The kiddos are stoked about their no-homework status, but you don’t want them to forget how to do school by the time September rolls around. No, we don’t expect you to teach them the finer points of first-grade math. Instead, try our ideas for keeping their brains engaged through the summer months with these activities and outings. They’ll be so absorbed, they won’t even know what you’re up to.
Practice geometry with pretzel sticks and marshmallows. Give your child a shape to make, or ask her to make a shape with two parallel sides or five points. It’s amazing how much more enthusiastic kids are when you put pretzels in their hands instead of a compass – and when they can eat the results.
Practice science with a scavenger hunt. Send the kids on a quest to find five types of insects, five types of trees, five types of rocks and five types of animal traces (interpret how you will). You can even furnish them with collection jars and a microscope if you want to step it up a notch.
Practice times tables with a card game. Play War … with a twist. Instead of flipping one card at a time, flip two. Multiply the two cards together, and whoever has the highest product wins that round. You can practice other math functions as well, like addition and subtraction.
Practice astronomy with your smartphone. There are a variety of top-rated apps that when pointed towards the heavens will reveal the mysteries of the night sky – or at least tell you you’re facing Cygnus, not Orion. Use your phone in the yard or in the comfort of your living room to learn the summer constellations and spin yarns about their origins.
Practice reading with your library card. Summer reading programs are a great incentive to keep your child mentally stimulated during the summer months – which might have something to do with the prizes. Dallas and Fort Worth are both offering programs; check with your local library to sign up.
Practice history with a field trip back in time. Dallas Heritage Village and Fort Worth’s Log Cabin Village offer a glimpse into the lifestyles of past Texans. Learn the ins and outs of blacksmithing, farming, weaving, cooking and other pioneer pursuits while getting a taste of 19th-century living in the Lone Star State.
Practice fractions with a cookbook. Choose a recipe together, then help your child convert the amounts to make more or fewer servings (and your kids will learn that, yes, fractions do happen in real life). And then of course you can figure out how many cookies will be left if you each eat two (or three or four).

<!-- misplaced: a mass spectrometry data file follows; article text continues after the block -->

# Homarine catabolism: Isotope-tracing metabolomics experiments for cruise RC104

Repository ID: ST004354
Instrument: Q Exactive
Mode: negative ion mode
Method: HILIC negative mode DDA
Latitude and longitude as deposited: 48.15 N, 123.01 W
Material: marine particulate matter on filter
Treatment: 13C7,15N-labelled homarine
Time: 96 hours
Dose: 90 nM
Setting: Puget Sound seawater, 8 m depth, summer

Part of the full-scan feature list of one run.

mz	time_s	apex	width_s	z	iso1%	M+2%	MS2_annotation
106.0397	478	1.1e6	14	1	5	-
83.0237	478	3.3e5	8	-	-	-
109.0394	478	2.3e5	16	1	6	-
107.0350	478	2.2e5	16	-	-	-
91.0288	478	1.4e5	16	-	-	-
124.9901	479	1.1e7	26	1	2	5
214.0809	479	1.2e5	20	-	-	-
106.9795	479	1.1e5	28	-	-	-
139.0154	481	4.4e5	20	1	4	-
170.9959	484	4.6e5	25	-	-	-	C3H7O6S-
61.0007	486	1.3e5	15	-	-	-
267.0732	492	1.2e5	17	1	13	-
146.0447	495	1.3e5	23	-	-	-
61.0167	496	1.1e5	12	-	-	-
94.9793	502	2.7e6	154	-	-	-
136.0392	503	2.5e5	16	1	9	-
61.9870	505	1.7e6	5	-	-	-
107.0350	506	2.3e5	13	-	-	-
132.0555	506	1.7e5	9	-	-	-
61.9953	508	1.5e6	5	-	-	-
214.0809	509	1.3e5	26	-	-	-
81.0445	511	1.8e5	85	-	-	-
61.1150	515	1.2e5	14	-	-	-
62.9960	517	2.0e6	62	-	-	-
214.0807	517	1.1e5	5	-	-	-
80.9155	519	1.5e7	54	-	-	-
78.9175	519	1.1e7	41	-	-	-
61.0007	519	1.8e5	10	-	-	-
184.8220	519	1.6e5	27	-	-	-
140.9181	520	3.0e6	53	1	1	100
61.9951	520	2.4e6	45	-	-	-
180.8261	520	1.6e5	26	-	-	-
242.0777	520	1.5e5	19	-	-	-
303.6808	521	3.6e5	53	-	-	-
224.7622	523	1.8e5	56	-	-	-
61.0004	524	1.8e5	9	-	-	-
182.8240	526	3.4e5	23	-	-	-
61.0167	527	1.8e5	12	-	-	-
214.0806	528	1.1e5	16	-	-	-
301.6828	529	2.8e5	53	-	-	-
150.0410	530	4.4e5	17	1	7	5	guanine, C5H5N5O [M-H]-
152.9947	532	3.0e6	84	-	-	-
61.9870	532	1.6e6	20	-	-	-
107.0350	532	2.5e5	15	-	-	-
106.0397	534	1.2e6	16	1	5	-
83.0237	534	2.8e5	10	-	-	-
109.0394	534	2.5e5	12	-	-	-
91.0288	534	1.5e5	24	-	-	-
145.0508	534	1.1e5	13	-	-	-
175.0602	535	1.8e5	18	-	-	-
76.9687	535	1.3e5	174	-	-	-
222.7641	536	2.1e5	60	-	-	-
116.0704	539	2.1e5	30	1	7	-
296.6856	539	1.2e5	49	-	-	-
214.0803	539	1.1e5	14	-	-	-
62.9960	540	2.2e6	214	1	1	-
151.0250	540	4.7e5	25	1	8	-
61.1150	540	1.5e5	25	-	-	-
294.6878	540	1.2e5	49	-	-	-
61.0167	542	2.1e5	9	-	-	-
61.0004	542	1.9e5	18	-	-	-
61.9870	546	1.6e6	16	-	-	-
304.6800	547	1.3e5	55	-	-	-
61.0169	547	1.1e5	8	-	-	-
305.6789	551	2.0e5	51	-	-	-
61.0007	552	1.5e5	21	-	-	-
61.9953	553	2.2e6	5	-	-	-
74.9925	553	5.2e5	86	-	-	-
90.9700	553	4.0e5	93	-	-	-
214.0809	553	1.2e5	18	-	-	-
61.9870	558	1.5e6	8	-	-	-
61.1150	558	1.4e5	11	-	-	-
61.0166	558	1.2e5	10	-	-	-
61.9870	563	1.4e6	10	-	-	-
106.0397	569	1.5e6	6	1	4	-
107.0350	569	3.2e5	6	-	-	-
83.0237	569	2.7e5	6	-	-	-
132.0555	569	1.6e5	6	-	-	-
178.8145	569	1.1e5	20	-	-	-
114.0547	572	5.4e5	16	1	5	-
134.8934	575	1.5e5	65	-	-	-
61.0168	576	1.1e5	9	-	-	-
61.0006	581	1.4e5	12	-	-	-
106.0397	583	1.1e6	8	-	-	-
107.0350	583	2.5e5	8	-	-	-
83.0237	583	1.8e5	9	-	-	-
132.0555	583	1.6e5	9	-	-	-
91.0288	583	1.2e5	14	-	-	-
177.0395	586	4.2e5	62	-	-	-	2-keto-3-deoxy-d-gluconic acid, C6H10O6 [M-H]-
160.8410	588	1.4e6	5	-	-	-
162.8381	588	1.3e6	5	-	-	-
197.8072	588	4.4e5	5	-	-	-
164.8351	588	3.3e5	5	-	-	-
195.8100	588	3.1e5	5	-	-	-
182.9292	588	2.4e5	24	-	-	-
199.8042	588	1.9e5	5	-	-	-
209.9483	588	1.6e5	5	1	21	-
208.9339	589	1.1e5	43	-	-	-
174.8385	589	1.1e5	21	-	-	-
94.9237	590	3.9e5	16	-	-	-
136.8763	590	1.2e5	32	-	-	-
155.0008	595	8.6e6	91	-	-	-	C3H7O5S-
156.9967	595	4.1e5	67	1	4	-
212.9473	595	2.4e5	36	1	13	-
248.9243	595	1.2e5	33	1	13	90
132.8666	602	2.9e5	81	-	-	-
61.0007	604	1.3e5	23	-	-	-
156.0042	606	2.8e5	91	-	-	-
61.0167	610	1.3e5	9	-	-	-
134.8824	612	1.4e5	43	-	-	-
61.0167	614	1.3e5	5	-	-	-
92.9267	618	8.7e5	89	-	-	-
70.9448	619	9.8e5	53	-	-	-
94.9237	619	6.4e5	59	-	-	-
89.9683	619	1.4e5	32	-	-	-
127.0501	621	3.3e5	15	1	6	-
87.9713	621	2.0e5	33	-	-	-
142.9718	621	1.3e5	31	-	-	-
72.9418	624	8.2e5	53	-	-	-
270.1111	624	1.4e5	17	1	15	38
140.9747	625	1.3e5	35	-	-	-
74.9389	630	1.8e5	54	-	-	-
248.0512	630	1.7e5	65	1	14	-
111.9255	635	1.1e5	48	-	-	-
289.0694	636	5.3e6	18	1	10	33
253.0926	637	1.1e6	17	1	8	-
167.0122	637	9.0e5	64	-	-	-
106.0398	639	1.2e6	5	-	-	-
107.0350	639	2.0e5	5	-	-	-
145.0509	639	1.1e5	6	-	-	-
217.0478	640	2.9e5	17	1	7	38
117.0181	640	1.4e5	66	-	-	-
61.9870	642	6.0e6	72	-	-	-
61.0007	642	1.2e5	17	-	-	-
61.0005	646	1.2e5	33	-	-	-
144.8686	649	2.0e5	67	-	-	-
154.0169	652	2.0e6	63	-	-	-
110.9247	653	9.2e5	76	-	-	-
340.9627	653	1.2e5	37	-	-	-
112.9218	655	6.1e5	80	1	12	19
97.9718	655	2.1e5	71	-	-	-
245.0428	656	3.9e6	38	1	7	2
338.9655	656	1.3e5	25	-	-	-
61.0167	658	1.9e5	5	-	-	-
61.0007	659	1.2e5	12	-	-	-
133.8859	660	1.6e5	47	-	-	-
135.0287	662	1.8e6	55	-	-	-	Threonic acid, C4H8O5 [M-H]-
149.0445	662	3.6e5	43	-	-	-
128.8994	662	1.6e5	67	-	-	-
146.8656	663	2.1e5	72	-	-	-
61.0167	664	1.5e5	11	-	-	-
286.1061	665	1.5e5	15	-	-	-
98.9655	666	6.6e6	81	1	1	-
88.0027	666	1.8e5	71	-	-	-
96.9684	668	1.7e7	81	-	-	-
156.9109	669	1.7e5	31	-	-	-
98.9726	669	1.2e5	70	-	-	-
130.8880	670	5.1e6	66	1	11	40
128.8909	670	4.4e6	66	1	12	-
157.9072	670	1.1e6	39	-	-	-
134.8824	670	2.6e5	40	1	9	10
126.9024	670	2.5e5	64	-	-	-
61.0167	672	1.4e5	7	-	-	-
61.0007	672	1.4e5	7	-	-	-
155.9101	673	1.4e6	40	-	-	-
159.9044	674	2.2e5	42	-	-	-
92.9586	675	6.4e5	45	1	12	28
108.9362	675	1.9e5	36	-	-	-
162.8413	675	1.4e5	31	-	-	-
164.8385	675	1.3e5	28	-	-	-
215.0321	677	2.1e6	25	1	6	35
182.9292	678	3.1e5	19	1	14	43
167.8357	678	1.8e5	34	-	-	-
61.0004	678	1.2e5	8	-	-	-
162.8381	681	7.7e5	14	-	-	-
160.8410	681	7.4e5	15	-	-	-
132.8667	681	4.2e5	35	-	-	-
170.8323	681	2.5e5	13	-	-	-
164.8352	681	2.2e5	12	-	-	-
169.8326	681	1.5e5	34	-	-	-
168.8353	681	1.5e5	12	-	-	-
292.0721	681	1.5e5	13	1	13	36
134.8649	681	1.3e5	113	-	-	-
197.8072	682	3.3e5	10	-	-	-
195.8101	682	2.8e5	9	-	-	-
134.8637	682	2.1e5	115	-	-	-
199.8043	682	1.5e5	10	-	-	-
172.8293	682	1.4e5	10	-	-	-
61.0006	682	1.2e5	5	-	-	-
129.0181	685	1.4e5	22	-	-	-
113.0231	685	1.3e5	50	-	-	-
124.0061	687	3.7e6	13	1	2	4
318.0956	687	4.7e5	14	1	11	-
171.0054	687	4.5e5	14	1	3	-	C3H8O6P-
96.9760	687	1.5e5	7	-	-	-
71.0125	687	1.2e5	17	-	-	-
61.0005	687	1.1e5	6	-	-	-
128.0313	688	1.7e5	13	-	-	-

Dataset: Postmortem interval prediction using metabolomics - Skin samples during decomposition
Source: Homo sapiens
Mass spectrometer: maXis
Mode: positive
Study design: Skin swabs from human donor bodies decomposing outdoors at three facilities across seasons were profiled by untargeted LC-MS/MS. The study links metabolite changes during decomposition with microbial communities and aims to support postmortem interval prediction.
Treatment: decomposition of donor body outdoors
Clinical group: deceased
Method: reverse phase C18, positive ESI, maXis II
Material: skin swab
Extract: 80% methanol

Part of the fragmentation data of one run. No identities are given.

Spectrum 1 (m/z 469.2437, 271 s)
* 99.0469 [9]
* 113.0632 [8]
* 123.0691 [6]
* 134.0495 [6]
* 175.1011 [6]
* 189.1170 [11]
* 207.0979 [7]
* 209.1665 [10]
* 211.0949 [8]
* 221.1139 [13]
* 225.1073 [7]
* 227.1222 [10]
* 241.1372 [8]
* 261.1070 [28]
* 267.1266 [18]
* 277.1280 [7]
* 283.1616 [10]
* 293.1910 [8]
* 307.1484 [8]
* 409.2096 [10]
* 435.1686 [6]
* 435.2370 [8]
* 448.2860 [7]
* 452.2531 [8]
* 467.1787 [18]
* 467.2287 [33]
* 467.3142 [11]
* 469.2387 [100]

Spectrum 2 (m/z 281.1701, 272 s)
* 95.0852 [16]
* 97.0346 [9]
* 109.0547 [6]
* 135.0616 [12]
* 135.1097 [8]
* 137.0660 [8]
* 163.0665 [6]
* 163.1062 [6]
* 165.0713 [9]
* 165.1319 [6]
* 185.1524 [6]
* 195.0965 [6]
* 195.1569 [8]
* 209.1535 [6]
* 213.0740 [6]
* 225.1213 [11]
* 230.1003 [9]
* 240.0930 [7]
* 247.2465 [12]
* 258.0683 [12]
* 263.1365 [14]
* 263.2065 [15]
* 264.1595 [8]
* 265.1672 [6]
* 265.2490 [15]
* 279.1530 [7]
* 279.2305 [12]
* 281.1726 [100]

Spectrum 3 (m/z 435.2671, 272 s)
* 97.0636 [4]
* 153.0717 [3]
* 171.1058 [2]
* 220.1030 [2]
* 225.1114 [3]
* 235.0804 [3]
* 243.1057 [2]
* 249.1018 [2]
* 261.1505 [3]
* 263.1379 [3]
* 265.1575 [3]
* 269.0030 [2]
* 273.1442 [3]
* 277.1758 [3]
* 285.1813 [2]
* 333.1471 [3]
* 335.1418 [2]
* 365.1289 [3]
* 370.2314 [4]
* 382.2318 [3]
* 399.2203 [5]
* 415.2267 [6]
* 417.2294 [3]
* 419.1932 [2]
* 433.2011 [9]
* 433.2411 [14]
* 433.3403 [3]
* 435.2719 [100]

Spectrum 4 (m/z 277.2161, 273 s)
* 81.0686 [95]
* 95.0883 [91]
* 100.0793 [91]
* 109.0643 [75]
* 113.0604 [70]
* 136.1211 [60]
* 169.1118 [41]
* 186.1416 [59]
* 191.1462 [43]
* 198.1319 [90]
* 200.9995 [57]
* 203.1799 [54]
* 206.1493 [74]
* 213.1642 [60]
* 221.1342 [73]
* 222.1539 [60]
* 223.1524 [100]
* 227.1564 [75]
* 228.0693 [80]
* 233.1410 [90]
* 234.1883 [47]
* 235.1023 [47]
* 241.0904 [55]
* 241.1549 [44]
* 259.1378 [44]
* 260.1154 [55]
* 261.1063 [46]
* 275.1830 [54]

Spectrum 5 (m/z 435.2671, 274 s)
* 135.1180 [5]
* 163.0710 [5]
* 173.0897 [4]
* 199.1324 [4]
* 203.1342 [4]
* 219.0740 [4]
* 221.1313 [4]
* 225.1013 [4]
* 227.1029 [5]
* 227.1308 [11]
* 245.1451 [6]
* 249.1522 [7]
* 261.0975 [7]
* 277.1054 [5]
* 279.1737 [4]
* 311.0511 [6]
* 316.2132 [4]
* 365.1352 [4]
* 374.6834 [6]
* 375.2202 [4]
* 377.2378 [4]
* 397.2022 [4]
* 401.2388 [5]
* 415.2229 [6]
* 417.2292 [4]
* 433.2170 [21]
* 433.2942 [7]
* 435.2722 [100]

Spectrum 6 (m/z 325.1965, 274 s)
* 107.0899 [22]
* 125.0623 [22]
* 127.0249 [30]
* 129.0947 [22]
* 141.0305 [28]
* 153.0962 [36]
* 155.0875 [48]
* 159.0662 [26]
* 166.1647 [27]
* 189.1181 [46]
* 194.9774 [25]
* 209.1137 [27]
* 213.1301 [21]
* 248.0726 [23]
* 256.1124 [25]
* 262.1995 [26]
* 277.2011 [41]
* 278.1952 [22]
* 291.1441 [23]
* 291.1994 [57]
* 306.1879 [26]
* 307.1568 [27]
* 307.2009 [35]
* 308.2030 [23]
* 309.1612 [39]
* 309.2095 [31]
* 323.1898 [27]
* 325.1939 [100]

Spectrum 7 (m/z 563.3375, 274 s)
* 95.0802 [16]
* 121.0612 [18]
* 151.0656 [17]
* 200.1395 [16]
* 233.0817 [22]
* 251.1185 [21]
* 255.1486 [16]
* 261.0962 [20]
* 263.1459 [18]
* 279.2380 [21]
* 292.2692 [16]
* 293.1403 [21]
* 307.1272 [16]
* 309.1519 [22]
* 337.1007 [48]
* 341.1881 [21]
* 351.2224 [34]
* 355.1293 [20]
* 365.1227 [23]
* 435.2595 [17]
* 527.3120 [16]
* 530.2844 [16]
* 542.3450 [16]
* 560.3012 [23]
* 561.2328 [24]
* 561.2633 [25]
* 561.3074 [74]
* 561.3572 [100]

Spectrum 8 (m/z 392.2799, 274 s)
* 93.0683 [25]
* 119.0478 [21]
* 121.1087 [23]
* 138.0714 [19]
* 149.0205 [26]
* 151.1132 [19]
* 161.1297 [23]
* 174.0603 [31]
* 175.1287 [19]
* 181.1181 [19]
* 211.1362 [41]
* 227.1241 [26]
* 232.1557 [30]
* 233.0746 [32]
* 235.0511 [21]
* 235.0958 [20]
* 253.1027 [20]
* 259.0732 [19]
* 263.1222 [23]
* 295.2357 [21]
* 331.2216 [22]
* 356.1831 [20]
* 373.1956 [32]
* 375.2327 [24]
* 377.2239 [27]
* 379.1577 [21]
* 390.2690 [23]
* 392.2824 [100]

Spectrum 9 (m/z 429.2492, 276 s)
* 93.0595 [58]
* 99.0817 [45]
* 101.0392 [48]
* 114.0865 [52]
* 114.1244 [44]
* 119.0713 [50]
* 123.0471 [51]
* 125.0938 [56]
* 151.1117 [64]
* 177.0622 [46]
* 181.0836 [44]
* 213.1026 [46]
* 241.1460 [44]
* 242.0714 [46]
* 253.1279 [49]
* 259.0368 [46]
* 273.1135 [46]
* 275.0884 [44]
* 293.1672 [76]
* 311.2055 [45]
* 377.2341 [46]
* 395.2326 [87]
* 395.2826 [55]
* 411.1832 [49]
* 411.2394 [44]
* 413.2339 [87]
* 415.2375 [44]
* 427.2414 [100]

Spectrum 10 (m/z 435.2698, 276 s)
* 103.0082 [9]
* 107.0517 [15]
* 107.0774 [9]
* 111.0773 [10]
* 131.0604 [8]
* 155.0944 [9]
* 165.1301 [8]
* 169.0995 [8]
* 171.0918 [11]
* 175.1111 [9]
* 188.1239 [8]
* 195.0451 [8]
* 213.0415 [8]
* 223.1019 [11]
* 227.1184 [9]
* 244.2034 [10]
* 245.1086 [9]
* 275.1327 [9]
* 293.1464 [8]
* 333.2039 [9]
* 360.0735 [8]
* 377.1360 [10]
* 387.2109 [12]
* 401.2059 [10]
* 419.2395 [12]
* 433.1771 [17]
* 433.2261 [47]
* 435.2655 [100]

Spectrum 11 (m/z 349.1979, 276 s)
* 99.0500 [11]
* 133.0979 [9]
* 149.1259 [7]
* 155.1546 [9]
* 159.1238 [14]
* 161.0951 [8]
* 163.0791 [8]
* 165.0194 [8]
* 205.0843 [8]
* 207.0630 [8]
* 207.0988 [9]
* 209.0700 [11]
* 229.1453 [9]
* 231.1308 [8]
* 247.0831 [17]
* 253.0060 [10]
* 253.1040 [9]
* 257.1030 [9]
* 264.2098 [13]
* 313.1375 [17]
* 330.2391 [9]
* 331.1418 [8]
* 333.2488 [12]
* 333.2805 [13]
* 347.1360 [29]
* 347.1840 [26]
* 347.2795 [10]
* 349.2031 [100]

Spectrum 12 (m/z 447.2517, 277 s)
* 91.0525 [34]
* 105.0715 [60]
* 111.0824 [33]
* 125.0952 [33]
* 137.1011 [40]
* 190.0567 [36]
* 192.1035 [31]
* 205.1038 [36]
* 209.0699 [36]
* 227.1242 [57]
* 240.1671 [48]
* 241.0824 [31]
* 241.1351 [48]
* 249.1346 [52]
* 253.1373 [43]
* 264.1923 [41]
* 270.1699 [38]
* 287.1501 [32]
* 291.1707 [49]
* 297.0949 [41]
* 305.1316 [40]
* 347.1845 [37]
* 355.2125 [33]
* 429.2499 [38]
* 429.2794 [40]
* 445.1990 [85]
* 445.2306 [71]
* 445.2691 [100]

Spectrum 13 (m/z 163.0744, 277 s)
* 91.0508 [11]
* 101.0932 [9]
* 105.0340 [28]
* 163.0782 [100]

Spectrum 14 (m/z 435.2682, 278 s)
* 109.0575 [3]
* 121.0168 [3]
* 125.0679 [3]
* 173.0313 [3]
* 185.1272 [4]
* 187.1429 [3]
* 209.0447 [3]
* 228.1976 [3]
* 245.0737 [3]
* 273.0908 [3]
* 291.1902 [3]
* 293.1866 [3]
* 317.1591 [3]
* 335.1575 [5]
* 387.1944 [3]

Practice paleontology with a shovel. DinoDig at the Fort Worth Museum of Science and History lets your kids get their hands dirty digging through actual sand for actual fossils in a simulated excavation environment. How cool is that? And through September 1, older kids can uncover a fossil at the Perot Museum of Nature and Science's exhibit The World's Largest Dinosaurs.
Practice chemistry with cornstarch. Mix two cups of cornstarch with about 1.5 cups of water (add more water if the mixture is too starchy or more starch if it’s too runny) and watch the kids’ eyes get big. If you try to scoop the goop, it melts out of your hands, but if you pound it with your fist, it holds firm. Use science vocab like “liquid” and “solid” to drive the lesson home.
Practice grammar with Mad Libs. A classic game of fill-in-the-blank is perfect for cementing those parts of speech. You and the kids can even make your own stories to fill in – just be sure they include the adverb-adjective-exclamation lingo like the store-bought versions.
Practice art history with a gallery tour. There’s a smattering of top-tier art museums in DFW, including the DMA and the Nasher in Dallas and the Kimbell, the Modern and the Amon Carter in Fort Worth. These museums regularly offer children’s programming and events, or you can explore the old-fashioned way by wandering from painting to painting.
Or practice art history with sidewalk chalk. Let your kids pick out their favorite painting or artist (Eric Carle totally counts) and create a washable outdoor mural in that style. Talking about their work in terms like “color,” “line,” “texture” and “value” will help your kids learn proper art vocabulary on their way to becoming little connoisseurs.
Updated June 2014